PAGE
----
Family A44-14 in The Immigration of German Colonists to Denmark and Their Subsequent Emigration to Russia in the Years 1759-1766.
Family B-5 in The Immigration of German Colonists to Denmark and Their Subsequent Emigration to Russia in the Years 1759-1766.
Rus14-1 in The Immigration of German Colonists to Denmark and Their Subsequent Emigration to Russia in the Years 1759-1766.
Family #30 in the 1775 Grimm census.
Family #65 in the 1798 Grimm census.
Johann Wendel Adler was born in 1742 in Rhein-Neckar-Kreis, Baden-Wuerttemberg to Mr. Adler, first name unknown, and Catharina Zellerin. His mother's maiden name is almost certainly spelled incorrectly. There were no Zellerins that showed up in my search of birth and marriage records. It was probably Zeller or Zoeller.
Johann Wendel was an Evangelical Lutheran, a farmer in Rhein. During the mid 1700s, the southern tier of Germany had been hit hard with wars and famines, and many residents were poor farmers who could barely take care of their family's needs. 
In 1759, the Danish government offered these disadvantaged Germans a chance for a new life in Denmark, helping to farm what was currently unfarmable marshland. Those who chose to immigrate would be given an opportunity for a brighter future via homesteaded land or through a land lottery.
Johann Wendel arrived in Flensburg Denmark on 09 June 1762 with his wife Salome Hager, son Johann Michael, 12 weeks old and his mother-in-law Anna Margaretha Hager. He took his oath of allegiance to Denmark five weeks later on 19 July 1762, and was considered a reserve colonist.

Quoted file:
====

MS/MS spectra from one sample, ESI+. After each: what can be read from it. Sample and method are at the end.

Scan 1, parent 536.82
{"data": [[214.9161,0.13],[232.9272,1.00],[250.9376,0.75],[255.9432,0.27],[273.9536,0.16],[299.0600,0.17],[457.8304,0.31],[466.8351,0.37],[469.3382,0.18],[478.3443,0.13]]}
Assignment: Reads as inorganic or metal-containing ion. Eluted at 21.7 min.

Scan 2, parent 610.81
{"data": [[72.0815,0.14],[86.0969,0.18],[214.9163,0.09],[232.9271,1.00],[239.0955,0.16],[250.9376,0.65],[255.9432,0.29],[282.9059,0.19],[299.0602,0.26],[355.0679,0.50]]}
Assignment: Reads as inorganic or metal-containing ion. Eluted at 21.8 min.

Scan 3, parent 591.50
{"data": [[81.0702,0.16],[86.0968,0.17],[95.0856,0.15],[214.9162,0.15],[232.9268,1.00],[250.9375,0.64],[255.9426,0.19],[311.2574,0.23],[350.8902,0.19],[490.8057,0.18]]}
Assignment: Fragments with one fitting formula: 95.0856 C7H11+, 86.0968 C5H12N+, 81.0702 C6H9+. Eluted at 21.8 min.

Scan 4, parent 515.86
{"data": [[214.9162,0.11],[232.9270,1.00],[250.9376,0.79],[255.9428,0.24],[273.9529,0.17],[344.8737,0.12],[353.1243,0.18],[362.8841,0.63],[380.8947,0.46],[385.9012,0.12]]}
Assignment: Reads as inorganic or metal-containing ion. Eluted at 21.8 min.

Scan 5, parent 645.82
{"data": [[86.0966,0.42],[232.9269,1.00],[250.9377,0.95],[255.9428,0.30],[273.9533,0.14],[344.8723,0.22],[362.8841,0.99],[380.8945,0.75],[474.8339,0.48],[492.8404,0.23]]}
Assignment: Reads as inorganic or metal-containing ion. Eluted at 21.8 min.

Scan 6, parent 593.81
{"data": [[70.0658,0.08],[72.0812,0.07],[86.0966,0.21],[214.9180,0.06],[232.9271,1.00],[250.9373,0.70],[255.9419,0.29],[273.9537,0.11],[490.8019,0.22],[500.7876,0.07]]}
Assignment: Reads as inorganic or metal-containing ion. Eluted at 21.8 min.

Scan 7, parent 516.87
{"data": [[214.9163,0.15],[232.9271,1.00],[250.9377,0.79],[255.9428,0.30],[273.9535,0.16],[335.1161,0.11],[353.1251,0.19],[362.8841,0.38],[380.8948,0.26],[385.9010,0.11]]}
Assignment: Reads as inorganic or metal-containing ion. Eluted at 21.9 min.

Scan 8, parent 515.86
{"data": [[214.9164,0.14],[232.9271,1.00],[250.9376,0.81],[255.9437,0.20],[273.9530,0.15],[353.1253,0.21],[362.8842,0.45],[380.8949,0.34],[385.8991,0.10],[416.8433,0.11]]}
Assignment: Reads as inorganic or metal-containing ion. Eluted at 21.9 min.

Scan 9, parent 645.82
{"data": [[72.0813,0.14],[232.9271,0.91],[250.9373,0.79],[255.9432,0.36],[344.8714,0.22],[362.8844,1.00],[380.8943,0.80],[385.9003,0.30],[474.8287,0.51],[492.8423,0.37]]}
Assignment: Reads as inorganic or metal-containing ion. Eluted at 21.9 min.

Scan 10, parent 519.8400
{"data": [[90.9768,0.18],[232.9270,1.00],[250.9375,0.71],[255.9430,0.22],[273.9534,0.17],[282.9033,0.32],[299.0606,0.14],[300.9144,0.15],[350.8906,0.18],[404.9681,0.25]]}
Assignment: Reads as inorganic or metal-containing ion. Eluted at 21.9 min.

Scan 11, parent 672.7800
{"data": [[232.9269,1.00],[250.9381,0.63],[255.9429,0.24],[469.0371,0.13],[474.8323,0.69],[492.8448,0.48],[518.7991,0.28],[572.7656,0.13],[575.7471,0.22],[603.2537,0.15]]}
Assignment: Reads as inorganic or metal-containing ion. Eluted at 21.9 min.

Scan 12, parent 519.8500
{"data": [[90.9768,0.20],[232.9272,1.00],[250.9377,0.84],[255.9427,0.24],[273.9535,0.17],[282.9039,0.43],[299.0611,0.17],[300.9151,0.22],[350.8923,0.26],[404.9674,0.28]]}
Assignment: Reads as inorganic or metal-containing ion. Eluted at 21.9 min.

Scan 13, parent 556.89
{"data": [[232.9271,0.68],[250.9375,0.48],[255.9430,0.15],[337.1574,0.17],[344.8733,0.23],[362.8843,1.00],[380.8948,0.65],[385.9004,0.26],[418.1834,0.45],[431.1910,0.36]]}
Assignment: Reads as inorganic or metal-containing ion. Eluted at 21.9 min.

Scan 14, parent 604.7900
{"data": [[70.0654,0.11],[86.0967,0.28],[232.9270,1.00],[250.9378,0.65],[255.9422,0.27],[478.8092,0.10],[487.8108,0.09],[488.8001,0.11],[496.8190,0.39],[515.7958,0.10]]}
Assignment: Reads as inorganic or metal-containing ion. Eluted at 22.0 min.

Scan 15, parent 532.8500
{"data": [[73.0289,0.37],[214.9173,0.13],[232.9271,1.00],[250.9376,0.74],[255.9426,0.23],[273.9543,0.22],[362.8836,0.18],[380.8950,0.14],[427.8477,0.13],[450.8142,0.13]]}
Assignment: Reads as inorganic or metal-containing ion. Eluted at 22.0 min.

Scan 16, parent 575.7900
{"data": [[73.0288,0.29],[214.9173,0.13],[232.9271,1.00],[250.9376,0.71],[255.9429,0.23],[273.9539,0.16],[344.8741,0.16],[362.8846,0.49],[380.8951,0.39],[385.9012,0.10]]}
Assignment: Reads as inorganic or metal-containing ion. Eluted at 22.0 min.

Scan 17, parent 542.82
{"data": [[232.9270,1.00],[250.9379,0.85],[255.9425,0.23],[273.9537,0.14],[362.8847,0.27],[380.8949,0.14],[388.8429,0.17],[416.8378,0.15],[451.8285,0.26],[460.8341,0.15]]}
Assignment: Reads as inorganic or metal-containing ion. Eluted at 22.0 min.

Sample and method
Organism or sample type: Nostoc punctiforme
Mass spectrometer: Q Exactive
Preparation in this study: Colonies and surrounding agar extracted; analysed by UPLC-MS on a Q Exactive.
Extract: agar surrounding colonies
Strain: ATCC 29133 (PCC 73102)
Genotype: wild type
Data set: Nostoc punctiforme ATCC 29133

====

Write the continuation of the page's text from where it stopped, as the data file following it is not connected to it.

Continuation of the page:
The marshlands were very inhospitable to all farmers. Although Germans were known for being hardworking and good farmers with typical farm land, it was far more difficult to convert these former wetlands and grow crops. Most of the German immigrants barely reaped enough to feed their families, let alone to provide food for others in Denmark.
Around that same time, Catherine the Great invited Germans to immigrate to Russia. This offered Johann Wendel and his family a opportunity for a new, prosperous life. In 1765, he decided to immigrate with his family to Russia. It is unclear when the family left Denmark for Russia, but they are included on an immigration list of 57 German Danish colonists who traveled to Grimm, Russia.
At the time of the 1775 Grimm Census, he was living in Grimm with his wife and five children:
1775 Grimm Census 
By the time of the 1798 census, he was going by his middle name, Wendel, and his had a different wife, Christina Stend who was from the neighboring village of Moor (Klyuchi). Salome had been seven years older than her husband, and Christina was seven years younger. The sons still living with the family were from his first marriage: Johann Michael and Georg Jakob, along with their wives and children. Most likely his daughters were already married and living in another household.
1798 Grimm Census 
Wendel Adler is not listed in the 1834 census and was most likely deceased before 1816.  His death would have been documented in the 1816 male-only census. Had he survived to 1834, he would have been 92 years old. Had he survived to 1816, he would have been 74 years old, a significant long life for a Volga German during that time frame.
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Wendel is 28 degrees from Isaac Asimov, 32 degrees from David Attenborough, 29 degrees from Bill Bryson, 29 degrees from Richard Dawkins, 39 degrees from Bengt Feldreich, 39 degrees from Ruth Gates, 33 degrees from Stephen Hawking, 32 degrees from Julius Miller, 28 degrees from Bill Nye, 34 degrees from Magnus Pyke, 32 degrees from Carl Sagan and 24 degrees from David Randall on our single family tree. Login to find your connection.